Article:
Author Topic: Ares IV  (Read 65267 times)

Offline josh_simonson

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Re: Ares IV
« Reply #40 on: 01/03/2007 03:38 AM »
The CAIB was the problem in the first place.  It's unfortunate that NASA is designing new launchers so soon after a major accident because their thinking has been seriously compromised by it.  Yes they chose the safest possible rocket, but it's also one that will cost $20-30bln more over the long run for a 0.05% safety improvement.  Meanwhile an accident (Columbia) only cost about $10-12bln.  2-3 accidents need to be prevented in order to justify that expense, but at the 0.1% failure rate of the 'less safe' rockets there is no way that 2-3 fatal accidents will occur in the 20 year lifespan of the launch system.  STS only had two and the new system will be much safer.  Even with the shuttle, it wouldn't have been worth spending $30bln to make it 50% safer.  The numbers simply don't add up.  If they'd been doing the math with a clear concience, they may have made more rational choices.

Offline Nyarlathotep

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Re: Ares IV
« Reply #41 on: 01/03/2007 04:31 AM »
The CAIB wasn't the problem, it was the messenger. A NASA management with clear industry connections playing appropriations politics is the problem.

Offline Avron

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Re: Ares IV
« Reply #42 on: 01/03/2007 04:32 AM »
CAIB, is the voice of the people via the Congress..  Its not NASA or CAIB that is the problem, if the people say spend 30Bln to get it right then do it.. but then, if right, mean safer, then the rules as per CIAB must be met 100% unless there is no practical way to make it happen, at that time its back to the congress for direction.. as the selected route with the stick is not safer, the STS is safer.. and Ares IV is an unknown.. look a the risk matrix for the stick, its unworkable at the current scope (but then the scope can be changed, only problem is that is will violate the direction of congress who signed off on the CIAB recommendations).. who knows what we will get for the AresIV..

Now the problem is the three people at the the Top of NASA who control the money all $17 billion and change a year.. Three people to me is not NASA...
The same three that are killing science missions to make sure that their buddies get some of that money.. the same people who are putting manned space flight at risk.. and who are .. bla bla bla..

Lets see what the people have to say...


Offline stargazer777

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Re: Ares IV
« Reply #43 on: 01/03/2007 07:13 AM »

Meanwhile, back at the ranch...  If Ares IV is real and not someone's imagination or wishful thinking, perhaps it suggests that rather than the Ares I main booster or upper stage being deficient per se, NASA management may have concluded that they have underestimated the weight needed for a fully capable Orion capsule, service module, etc. -- particularly the versions needed for long duration Moon or deep space missions.


Offline Nyarlathotep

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Re: Ares IV
« Reply #44 on: 01/03/2007 08:56 AM »
From my position they overestimated it. To the tune of more than 12 tonnes.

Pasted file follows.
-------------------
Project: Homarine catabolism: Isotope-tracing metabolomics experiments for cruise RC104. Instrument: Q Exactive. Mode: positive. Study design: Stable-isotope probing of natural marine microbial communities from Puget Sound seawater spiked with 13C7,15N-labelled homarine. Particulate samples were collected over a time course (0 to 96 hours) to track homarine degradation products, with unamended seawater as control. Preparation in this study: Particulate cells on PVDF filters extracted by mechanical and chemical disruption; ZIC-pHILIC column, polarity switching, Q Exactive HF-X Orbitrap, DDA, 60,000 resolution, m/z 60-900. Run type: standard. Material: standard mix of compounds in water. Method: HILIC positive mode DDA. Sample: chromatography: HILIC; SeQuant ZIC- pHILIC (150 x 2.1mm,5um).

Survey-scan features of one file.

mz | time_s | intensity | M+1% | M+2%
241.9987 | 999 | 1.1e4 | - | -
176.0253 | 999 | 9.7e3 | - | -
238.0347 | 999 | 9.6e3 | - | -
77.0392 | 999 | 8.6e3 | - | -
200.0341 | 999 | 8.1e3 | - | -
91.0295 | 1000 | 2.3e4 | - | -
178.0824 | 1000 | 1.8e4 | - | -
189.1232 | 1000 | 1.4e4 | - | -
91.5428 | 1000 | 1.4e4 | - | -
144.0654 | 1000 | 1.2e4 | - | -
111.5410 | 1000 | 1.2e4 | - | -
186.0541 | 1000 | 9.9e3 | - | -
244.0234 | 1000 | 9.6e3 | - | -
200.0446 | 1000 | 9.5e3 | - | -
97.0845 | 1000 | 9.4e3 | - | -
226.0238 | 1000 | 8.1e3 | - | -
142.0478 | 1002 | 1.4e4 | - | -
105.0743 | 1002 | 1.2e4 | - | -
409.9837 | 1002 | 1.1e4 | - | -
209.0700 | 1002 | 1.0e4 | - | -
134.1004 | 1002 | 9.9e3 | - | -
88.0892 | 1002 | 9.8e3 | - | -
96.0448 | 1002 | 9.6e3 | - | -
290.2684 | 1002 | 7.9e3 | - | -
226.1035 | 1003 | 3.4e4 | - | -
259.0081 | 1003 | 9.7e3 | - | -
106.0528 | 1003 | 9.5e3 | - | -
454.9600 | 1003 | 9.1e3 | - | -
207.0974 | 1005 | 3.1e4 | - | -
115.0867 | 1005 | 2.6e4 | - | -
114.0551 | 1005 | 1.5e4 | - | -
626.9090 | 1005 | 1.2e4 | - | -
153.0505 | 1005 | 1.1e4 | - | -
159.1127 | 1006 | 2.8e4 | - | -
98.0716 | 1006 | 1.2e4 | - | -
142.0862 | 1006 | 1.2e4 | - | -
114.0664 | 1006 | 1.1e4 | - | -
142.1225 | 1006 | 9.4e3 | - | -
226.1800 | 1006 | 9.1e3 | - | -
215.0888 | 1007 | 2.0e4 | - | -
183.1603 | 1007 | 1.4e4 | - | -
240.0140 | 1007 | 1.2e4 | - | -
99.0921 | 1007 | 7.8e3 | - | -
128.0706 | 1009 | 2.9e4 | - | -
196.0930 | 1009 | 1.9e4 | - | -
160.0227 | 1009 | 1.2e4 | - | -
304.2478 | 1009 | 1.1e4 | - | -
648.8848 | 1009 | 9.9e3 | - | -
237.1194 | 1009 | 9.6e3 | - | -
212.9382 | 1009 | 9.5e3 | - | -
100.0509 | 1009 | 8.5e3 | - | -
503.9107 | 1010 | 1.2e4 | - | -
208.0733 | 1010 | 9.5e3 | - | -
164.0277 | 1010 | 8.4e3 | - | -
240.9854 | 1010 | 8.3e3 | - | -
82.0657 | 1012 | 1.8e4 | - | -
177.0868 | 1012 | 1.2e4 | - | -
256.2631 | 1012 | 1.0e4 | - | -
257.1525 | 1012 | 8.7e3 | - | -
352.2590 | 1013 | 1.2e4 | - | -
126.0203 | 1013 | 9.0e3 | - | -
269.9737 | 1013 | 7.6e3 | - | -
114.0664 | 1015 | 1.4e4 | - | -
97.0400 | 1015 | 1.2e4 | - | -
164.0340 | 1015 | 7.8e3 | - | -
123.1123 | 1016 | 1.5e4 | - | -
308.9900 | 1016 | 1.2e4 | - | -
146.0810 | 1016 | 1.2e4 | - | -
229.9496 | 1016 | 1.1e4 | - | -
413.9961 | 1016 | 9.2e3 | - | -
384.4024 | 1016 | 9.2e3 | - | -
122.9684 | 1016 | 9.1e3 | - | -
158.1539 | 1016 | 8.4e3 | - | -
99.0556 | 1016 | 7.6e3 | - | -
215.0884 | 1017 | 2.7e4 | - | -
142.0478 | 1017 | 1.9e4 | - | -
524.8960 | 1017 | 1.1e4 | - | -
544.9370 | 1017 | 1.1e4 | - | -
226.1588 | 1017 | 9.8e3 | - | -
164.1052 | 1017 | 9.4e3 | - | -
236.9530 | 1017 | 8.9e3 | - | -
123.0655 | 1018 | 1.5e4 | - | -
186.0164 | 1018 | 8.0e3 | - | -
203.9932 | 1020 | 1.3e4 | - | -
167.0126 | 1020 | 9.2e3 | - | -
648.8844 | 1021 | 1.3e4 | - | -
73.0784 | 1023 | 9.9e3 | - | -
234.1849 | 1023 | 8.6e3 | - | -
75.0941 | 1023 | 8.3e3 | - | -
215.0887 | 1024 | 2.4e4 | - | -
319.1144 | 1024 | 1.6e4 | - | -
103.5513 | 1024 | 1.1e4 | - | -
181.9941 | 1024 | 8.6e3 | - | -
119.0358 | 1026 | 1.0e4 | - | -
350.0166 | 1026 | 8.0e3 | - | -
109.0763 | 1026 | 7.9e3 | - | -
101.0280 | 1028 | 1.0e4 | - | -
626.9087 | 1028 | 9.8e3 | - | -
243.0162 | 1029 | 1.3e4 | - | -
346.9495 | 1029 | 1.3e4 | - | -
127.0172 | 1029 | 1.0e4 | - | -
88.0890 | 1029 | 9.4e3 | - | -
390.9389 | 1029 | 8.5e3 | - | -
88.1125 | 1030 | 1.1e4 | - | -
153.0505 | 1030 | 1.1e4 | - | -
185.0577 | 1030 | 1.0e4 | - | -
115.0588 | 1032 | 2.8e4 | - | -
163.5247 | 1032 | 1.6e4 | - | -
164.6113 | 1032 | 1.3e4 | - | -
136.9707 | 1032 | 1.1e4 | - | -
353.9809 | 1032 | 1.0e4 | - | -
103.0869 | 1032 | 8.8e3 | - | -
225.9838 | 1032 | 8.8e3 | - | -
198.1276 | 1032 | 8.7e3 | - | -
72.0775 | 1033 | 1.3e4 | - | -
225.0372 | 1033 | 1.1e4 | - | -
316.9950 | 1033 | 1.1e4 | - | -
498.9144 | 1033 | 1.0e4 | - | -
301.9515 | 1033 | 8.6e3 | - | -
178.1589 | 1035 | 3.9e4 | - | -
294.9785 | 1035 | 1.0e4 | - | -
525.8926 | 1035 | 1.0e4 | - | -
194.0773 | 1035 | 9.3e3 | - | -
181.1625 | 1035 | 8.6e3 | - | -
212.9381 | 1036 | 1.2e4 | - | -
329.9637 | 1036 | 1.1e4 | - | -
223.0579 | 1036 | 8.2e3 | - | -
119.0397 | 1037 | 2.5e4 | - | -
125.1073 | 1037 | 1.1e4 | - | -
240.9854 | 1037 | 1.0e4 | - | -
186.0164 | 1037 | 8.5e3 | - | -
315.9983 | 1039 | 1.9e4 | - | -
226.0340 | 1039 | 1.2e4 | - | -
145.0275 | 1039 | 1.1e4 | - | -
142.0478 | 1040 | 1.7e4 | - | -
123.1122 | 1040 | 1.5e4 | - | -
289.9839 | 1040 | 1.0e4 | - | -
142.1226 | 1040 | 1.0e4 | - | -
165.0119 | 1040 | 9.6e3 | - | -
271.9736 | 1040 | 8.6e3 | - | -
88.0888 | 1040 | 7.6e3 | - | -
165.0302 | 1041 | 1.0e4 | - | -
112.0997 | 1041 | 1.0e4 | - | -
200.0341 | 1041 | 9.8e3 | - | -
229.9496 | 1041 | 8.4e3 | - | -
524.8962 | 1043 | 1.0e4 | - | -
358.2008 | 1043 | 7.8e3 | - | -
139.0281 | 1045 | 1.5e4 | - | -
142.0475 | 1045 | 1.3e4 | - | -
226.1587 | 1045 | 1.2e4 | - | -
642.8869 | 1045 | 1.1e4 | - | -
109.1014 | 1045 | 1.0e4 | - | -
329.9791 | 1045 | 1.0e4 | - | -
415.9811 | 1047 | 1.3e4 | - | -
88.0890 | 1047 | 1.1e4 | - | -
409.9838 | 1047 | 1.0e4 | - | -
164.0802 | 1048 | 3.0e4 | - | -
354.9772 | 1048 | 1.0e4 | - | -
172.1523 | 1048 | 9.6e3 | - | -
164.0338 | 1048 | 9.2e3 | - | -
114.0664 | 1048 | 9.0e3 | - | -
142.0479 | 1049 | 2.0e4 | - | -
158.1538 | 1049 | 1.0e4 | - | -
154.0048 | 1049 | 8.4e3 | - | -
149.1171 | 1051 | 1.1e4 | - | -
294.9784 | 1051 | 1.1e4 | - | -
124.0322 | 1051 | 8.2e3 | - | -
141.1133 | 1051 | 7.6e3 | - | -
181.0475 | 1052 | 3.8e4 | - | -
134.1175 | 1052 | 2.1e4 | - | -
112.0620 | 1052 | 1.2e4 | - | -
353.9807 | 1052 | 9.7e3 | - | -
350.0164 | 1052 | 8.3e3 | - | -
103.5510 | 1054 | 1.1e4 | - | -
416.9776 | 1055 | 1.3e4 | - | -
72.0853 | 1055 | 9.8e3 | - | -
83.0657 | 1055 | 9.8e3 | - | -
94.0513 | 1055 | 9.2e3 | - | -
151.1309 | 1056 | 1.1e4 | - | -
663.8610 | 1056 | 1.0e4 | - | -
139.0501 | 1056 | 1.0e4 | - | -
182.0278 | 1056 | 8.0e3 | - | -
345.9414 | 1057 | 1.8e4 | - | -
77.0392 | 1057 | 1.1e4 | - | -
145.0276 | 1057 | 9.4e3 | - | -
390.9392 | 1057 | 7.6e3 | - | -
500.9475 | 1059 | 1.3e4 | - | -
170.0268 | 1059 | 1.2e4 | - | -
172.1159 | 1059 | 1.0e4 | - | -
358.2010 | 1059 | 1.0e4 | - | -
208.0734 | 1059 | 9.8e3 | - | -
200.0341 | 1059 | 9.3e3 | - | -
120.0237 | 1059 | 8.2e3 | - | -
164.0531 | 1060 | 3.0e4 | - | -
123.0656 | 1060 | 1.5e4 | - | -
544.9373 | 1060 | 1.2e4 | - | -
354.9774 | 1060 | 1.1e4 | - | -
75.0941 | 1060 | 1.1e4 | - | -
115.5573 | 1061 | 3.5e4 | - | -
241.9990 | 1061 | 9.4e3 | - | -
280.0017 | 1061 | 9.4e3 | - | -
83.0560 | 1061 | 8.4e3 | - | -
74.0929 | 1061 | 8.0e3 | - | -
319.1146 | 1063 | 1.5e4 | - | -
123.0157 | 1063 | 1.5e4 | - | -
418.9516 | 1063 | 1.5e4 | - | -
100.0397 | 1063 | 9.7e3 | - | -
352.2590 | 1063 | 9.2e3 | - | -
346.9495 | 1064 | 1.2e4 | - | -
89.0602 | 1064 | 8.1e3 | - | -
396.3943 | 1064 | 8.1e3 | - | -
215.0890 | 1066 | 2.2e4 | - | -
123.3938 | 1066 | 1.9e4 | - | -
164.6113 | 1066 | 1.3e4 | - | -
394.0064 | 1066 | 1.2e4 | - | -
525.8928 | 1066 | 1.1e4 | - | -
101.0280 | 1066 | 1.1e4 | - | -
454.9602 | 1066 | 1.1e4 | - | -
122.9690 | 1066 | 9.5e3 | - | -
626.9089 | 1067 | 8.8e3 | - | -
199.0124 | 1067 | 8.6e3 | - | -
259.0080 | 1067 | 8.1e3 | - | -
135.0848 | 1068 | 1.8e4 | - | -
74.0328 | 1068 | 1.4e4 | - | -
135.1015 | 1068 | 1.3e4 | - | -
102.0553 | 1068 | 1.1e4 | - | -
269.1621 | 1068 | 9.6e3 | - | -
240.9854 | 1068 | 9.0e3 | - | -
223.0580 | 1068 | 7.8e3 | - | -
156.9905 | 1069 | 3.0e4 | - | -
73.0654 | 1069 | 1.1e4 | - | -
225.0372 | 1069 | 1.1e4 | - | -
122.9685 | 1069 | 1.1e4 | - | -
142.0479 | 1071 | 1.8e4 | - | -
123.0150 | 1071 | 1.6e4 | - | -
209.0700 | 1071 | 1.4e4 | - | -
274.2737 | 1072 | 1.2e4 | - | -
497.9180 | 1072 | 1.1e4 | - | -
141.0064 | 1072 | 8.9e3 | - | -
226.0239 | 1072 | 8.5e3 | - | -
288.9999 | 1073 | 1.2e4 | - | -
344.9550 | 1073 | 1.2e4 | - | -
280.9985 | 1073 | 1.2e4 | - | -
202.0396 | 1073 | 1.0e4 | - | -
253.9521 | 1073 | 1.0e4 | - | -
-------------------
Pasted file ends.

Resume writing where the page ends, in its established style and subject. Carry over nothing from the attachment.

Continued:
Offline stargazer777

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Re: Ares IV
« Reply #45 on: 01/03/2007 09:35 AM »
Well, we just can't satisfy everybody can we?  Perhaps you should design your own. 

Offline JIS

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RE: Ares IV
« Reply #46 on: 01/03/2007 09:41 AM »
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tlewis615 - 3/1/2007  2:19 AM

NASA is considering a mission to a near earth asteroid.  This could be a booster for such a mission. Single launch no lander necessary.
That's good point.
However, I think Ares V (w LSAM) + Ares 1 (w Orion) would do better job. It could deliver plenty of payload to the asteroid and there is no need to change any launch vehicle.
Instead of LSAM ascend stage some kind of mission module can be send.
Orion without any usefull payload will be useless at asteroid.  
I'm quite pesimistic that asteroid mission could happen before the moon mission. It could be good transition between the Moon and Mars.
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Offline CuddlyRocket

Re: Ares IV
« Reply #47 on: 01/03/2007 10:43 AM »
The Ares IV, as its name suggests (Ares I(&)V), seems to be a design study based on the question: What else can you build with the components of Ares I and Ares V? Everything in Ares IV (apart from the interconnecters etc) will already have been designed and built as part of the development of those two systems. It can presumably also be launched from substantially the same infrastructure as an Ares V. Given that subseqeunt development of the Ares IV would be a relatively modest further development, are there any advantages to it vis a vis the Ares V (it's unlikely to replace the Ares I!) that will justify the cost of development? Can it perform missions Ares V cannot, or can it perform some of the Ares V missions more efficiently? (I suspect NASA is initially thinking of having the two rockets simultaneously in its inventory. And why not - there'd be little additional fixed cost. It's exactly the same principle as aircraft manufacturers developing a 'family' from a basic design.)

One possibility is the proposed NEO mission.

So, basically, this study doesn't indicate that NASA is preparing to abandon its current launcher strategy. It simply means they're looking to maximise the uility of that launcher infrastructure by targeted further development (with Ares I and Ares V being a given).

Offline Jim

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Re: Ares IV
« Reply #48 on: 01/03/2007 10:47 AM »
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CuddlyRocket - 3/1/2007  6:26 AM